Friday, 16 November 2012

Has the Minister reassured IPSEA?

Question: I need to get up to speed very quickly on the SEN bill. I've read all the info on IPSEA's site but that was written before Edward Timpson spoke to the Select Committee. Does what he said change things?

IPSEA’s answer: The information on the IPSEA website is still up to date and very relevant – even after the new minister, Edward Timpson, appeared at the Select Committee. His views do not change the position as far as the draft SEN provisions are concern. 
There are four main issues:

  1. While he gave some assurance that existing legal protections for our kids will stay in place he gave no details, preferring to say he will revisit the drafting. As currently drafted, there are real omissions to the system proposed. The IPSEA key message document outlines major concerns, the first of which he appeared to give a specific assurance on, that parents would have the right to request assessment. However, if you read his words carefully, you will see that this ‘right’ will not necessarily come with a matching duty on the local authority to respond, and to respond within a time limit (currently six weeks). Anybody can ask the local authority to do anything, of course. What makes it a right for parents is the duty on local authorities to respond within six weeks with a decision which, if a refusal, is appealable to the Tribunal. He refused to offer an assurance that there would be any time limits at all in the legislation. He also continues to support the introduction of compulsory mediation before a parent can register an appeal re their child's EHC plan to the SEND Tribunal, and refused to change his position on the lack of public and Parliamentary scrutiny of the proposed new Code of Practice. Parents who remember the tussle over the wording in the 2001 Code on specifying provision will know how necessary such scrutiny is.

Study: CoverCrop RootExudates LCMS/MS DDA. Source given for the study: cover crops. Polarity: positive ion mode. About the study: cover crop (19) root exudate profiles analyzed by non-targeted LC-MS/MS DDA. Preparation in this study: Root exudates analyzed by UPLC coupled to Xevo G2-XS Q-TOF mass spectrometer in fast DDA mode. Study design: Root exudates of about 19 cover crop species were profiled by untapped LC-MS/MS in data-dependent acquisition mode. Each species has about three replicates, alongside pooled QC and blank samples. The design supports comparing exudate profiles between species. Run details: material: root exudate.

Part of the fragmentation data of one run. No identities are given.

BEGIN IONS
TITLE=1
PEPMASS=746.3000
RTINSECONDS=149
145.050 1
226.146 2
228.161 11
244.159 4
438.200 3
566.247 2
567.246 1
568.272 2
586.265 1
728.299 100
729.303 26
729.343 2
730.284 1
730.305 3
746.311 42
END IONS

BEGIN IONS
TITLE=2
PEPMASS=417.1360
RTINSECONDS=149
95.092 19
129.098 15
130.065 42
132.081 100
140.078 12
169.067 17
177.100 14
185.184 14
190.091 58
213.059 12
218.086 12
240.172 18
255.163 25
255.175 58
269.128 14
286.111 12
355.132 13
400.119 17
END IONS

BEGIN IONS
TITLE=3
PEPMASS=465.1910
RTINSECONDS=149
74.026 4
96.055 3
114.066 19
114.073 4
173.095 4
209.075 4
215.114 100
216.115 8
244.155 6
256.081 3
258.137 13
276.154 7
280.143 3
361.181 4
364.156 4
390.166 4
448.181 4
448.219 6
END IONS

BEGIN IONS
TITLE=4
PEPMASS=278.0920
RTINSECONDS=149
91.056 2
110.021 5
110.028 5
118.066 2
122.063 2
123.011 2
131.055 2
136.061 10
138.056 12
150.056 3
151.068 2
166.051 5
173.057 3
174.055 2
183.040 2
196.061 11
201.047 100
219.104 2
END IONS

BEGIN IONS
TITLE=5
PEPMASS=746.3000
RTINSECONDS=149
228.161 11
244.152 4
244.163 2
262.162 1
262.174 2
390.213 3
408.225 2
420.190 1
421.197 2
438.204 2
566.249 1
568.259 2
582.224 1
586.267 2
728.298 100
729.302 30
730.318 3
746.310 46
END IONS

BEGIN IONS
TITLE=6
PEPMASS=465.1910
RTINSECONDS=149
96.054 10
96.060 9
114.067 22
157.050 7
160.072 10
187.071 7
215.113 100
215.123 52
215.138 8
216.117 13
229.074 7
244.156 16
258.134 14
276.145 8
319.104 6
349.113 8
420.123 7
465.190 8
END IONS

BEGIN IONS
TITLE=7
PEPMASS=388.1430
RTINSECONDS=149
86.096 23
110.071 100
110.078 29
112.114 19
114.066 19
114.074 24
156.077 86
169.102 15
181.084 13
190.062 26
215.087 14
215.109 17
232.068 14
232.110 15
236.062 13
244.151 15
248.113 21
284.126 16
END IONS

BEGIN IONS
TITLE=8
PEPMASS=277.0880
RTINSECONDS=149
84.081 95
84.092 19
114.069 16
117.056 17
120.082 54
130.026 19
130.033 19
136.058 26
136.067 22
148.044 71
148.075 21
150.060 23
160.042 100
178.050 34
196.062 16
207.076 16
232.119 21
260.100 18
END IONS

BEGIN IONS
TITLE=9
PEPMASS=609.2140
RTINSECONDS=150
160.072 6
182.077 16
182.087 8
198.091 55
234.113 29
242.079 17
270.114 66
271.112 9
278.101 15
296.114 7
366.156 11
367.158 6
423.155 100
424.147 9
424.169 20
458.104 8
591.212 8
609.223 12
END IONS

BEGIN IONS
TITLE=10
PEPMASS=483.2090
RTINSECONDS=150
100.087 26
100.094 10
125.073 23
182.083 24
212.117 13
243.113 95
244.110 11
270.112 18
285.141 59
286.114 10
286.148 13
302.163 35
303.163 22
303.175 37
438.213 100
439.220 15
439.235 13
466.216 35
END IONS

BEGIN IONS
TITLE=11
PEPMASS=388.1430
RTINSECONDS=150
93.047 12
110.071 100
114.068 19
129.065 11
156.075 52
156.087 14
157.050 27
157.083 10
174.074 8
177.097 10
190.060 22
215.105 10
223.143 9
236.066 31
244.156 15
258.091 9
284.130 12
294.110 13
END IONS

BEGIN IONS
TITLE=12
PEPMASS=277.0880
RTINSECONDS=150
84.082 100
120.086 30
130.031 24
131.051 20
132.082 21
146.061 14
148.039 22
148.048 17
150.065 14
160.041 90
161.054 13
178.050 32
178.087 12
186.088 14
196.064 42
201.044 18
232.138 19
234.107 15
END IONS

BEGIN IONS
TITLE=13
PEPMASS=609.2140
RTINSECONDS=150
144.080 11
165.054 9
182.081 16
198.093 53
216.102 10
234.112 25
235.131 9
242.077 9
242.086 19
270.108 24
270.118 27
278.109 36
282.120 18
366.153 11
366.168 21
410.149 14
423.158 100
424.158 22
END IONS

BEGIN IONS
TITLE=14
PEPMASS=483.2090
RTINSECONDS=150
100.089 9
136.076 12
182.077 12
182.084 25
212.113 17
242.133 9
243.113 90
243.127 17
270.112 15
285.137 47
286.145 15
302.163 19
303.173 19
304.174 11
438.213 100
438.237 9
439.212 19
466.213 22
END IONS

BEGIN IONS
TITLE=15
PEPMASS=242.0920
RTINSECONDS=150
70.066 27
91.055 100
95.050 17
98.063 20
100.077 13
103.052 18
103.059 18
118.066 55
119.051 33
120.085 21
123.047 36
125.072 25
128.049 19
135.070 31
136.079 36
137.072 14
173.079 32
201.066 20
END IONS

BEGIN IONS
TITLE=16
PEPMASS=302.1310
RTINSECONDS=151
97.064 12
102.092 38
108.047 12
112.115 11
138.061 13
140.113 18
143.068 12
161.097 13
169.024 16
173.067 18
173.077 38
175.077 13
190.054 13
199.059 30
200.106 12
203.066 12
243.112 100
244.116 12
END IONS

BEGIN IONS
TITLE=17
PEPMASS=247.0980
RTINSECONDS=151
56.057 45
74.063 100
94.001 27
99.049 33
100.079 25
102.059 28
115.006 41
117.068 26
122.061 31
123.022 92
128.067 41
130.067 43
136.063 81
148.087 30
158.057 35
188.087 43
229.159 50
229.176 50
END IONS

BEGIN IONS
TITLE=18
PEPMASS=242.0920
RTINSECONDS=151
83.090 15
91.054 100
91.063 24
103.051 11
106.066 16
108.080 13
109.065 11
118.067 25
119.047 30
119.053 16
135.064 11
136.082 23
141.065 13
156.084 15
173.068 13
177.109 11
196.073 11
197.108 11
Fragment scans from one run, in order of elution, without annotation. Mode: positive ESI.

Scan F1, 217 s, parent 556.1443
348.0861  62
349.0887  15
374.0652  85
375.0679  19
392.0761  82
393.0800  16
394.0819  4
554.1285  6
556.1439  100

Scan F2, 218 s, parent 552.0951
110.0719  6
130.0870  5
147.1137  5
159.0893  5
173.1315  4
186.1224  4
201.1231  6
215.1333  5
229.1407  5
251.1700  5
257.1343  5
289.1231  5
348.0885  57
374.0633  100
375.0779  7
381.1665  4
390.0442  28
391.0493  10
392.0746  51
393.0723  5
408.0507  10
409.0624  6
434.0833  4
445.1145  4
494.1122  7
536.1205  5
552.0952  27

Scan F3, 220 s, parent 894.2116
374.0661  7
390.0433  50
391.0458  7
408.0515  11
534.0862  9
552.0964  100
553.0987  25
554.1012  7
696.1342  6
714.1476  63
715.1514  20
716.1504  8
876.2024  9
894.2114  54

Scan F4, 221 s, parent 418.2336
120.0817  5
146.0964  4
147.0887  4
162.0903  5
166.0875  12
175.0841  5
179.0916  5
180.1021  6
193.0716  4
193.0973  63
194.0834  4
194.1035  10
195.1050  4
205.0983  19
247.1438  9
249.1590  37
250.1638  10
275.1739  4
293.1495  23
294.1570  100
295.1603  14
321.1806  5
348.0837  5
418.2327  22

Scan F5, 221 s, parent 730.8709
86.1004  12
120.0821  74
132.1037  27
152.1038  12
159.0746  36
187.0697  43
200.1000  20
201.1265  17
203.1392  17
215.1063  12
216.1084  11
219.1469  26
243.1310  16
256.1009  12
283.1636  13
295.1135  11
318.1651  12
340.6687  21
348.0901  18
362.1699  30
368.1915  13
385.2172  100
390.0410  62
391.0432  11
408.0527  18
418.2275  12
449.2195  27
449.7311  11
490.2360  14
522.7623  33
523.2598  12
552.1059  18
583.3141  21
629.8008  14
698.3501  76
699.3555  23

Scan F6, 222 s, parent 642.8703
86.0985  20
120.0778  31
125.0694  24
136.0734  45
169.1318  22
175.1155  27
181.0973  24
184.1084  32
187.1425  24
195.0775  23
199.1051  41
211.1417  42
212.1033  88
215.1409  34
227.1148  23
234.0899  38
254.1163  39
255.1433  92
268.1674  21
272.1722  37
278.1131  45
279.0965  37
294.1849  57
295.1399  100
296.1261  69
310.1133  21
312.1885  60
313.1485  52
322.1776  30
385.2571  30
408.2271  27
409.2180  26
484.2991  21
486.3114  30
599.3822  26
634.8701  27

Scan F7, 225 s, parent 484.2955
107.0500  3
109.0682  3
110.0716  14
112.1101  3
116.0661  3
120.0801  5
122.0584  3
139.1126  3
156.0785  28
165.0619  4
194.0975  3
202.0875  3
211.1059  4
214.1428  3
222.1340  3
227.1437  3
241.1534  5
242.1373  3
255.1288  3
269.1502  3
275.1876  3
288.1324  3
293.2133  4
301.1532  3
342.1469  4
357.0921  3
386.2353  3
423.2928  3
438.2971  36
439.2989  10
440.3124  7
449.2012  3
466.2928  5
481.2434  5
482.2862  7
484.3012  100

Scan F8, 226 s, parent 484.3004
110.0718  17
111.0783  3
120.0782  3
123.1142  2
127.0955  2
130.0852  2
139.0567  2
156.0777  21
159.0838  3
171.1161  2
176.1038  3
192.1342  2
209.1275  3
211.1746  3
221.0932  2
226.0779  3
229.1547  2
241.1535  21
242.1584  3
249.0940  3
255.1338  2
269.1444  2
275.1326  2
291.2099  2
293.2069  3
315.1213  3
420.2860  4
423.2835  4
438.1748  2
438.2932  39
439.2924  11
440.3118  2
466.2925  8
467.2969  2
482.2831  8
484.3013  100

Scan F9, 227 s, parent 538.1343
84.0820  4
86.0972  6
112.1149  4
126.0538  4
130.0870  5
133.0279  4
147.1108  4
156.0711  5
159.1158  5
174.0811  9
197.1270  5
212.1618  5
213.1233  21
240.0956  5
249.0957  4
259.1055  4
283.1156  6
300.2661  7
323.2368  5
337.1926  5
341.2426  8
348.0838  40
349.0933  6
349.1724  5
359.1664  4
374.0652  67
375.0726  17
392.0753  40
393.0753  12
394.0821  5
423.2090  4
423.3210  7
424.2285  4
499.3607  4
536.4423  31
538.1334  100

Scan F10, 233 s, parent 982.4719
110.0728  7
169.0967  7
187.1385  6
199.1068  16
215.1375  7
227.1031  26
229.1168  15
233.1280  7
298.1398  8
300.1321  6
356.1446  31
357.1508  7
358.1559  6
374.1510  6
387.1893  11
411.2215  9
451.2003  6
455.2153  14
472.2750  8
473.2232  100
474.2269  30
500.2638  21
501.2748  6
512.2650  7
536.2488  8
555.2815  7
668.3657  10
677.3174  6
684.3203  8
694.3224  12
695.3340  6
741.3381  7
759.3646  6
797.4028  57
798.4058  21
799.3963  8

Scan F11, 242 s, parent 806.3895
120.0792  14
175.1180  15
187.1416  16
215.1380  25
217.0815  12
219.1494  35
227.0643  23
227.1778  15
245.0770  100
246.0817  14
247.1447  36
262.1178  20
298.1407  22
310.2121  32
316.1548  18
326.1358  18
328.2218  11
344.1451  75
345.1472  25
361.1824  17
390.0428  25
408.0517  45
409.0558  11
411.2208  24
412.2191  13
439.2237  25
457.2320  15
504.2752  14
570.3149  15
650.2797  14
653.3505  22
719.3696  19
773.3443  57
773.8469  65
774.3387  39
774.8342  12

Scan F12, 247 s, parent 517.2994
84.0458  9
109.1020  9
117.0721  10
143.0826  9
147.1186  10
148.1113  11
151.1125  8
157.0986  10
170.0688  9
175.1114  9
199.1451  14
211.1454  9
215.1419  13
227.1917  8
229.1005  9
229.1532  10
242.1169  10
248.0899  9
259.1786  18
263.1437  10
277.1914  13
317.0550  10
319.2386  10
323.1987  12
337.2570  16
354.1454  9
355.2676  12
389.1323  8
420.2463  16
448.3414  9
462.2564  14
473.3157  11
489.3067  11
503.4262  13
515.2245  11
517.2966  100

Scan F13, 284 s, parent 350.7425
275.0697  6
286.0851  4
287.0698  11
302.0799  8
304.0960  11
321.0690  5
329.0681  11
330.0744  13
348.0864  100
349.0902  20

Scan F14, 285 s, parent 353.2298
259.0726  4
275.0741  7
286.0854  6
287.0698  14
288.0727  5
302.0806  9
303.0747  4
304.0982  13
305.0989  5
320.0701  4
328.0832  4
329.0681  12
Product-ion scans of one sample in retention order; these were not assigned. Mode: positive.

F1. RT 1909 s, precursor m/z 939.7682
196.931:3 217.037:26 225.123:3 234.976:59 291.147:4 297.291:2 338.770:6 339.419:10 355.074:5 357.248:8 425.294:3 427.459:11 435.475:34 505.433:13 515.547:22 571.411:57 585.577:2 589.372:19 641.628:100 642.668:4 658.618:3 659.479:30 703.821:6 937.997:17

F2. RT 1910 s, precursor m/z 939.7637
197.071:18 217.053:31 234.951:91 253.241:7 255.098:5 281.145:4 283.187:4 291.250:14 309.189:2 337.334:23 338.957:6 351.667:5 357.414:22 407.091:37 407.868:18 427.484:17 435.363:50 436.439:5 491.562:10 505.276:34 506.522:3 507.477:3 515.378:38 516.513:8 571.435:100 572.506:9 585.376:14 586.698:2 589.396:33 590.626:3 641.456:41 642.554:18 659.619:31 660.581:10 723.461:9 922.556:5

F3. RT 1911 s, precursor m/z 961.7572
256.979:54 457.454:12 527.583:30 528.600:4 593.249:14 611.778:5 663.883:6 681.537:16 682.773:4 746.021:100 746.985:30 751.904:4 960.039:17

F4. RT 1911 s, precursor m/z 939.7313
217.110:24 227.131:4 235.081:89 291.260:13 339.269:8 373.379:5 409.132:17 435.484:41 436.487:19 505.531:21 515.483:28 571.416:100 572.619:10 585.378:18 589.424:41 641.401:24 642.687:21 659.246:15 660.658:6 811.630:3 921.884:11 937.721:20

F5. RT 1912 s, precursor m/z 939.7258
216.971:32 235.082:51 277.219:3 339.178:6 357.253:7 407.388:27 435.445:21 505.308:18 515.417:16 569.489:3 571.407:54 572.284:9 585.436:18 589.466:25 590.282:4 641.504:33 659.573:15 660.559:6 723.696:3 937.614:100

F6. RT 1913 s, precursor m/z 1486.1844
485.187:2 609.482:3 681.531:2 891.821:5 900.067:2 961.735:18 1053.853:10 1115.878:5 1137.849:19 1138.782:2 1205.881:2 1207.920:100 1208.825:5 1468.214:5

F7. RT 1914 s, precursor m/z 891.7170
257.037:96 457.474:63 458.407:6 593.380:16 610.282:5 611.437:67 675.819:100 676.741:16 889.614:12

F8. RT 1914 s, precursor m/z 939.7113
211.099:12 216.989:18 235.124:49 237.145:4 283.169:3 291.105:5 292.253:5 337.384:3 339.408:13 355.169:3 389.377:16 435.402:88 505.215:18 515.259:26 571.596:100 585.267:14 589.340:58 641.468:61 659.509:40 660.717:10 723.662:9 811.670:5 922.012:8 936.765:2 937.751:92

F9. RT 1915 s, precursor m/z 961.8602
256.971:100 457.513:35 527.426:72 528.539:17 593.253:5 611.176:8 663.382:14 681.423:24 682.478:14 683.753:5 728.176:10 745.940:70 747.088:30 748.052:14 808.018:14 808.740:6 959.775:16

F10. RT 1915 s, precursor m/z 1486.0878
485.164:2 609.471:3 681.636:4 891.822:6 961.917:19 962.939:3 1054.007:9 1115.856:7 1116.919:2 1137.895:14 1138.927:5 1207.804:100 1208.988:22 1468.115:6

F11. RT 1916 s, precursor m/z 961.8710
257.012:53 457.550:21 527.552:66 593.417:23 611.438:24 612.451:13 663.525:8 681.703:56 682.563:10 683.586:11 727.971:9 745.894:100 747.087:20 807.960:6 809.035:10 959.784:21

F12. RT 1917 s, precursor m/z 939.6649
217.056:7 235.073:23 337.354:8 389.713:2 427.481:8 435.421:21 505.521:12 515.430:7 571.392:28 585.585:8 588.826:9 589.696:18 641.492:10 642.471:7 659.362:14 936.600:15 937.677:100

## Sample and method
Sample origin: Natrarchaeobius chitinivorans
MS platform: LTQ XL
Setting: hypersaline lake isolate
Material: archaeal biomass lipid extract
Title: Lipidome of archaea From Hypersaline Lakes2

2. In the SEN Green Paper the Government committed to a radical change which would result in a joined up system across education, health and social care. This is not what the draft provisions give us. What is being presented is still an education only system. Something we have already. There are no enhanced legal duties on social care or health to make provision for our children. We in fact fear that some existing provisions – speech and language therapy, occupational therapy and physiotherapy – will be put in the health section of the plan. Anything in that section is not enforceable – health services could simply refuse to provide it because of resource constraints.
  3.  The development of the new system is supposed to be based on evidence of what works and what does not gathered from the Pathfinder Pilots running in 31 local authorities. These are tasked with testing elements of the proposed new system. Ed Timpson announced an extension of these pilots whilst at the Select Committee and they will now report in September 2014. The issue is that the Bill bringing the new system into place is due to be introduced to Parliament in January (possibly March) 2013, becoming an Act of Parliament in Spring 2014 and implemented by LAs from September 2014. The timing does not make sense. This is not evidence-based legislation. The additional issue is that we do not know any detail of what the Pathfinder pilots are testing, with who and how, nor will we be able to judge long-term outcomes for the children involved.
  4. No one seems to have addressed the issue of cost. To implement a whole new system will cost central government, local government, schools and anyone involved in the process a lot of money. The Pathfinders are receiving funds to implement the pilots, but there will be no new money for the real thing, something the minister confirmed in his evidence to the select committee. He spoke about "spreading the jam thinner". One of the reasons that everyone wants statements/Plans extended to further education is because FE provision is poor at the moment, but the minister said that there will be no new FE money. So anything extra going into FE and anything spent in implementing a new system will be at the expense of school-age children. Do we want to do that for a system that does not give us real change?
The proposed positives – including extension of system to age 25 years and the bringing of Academies under the same legal obligations as maintained schools – should not be lost but need to be balanced carefully against these points.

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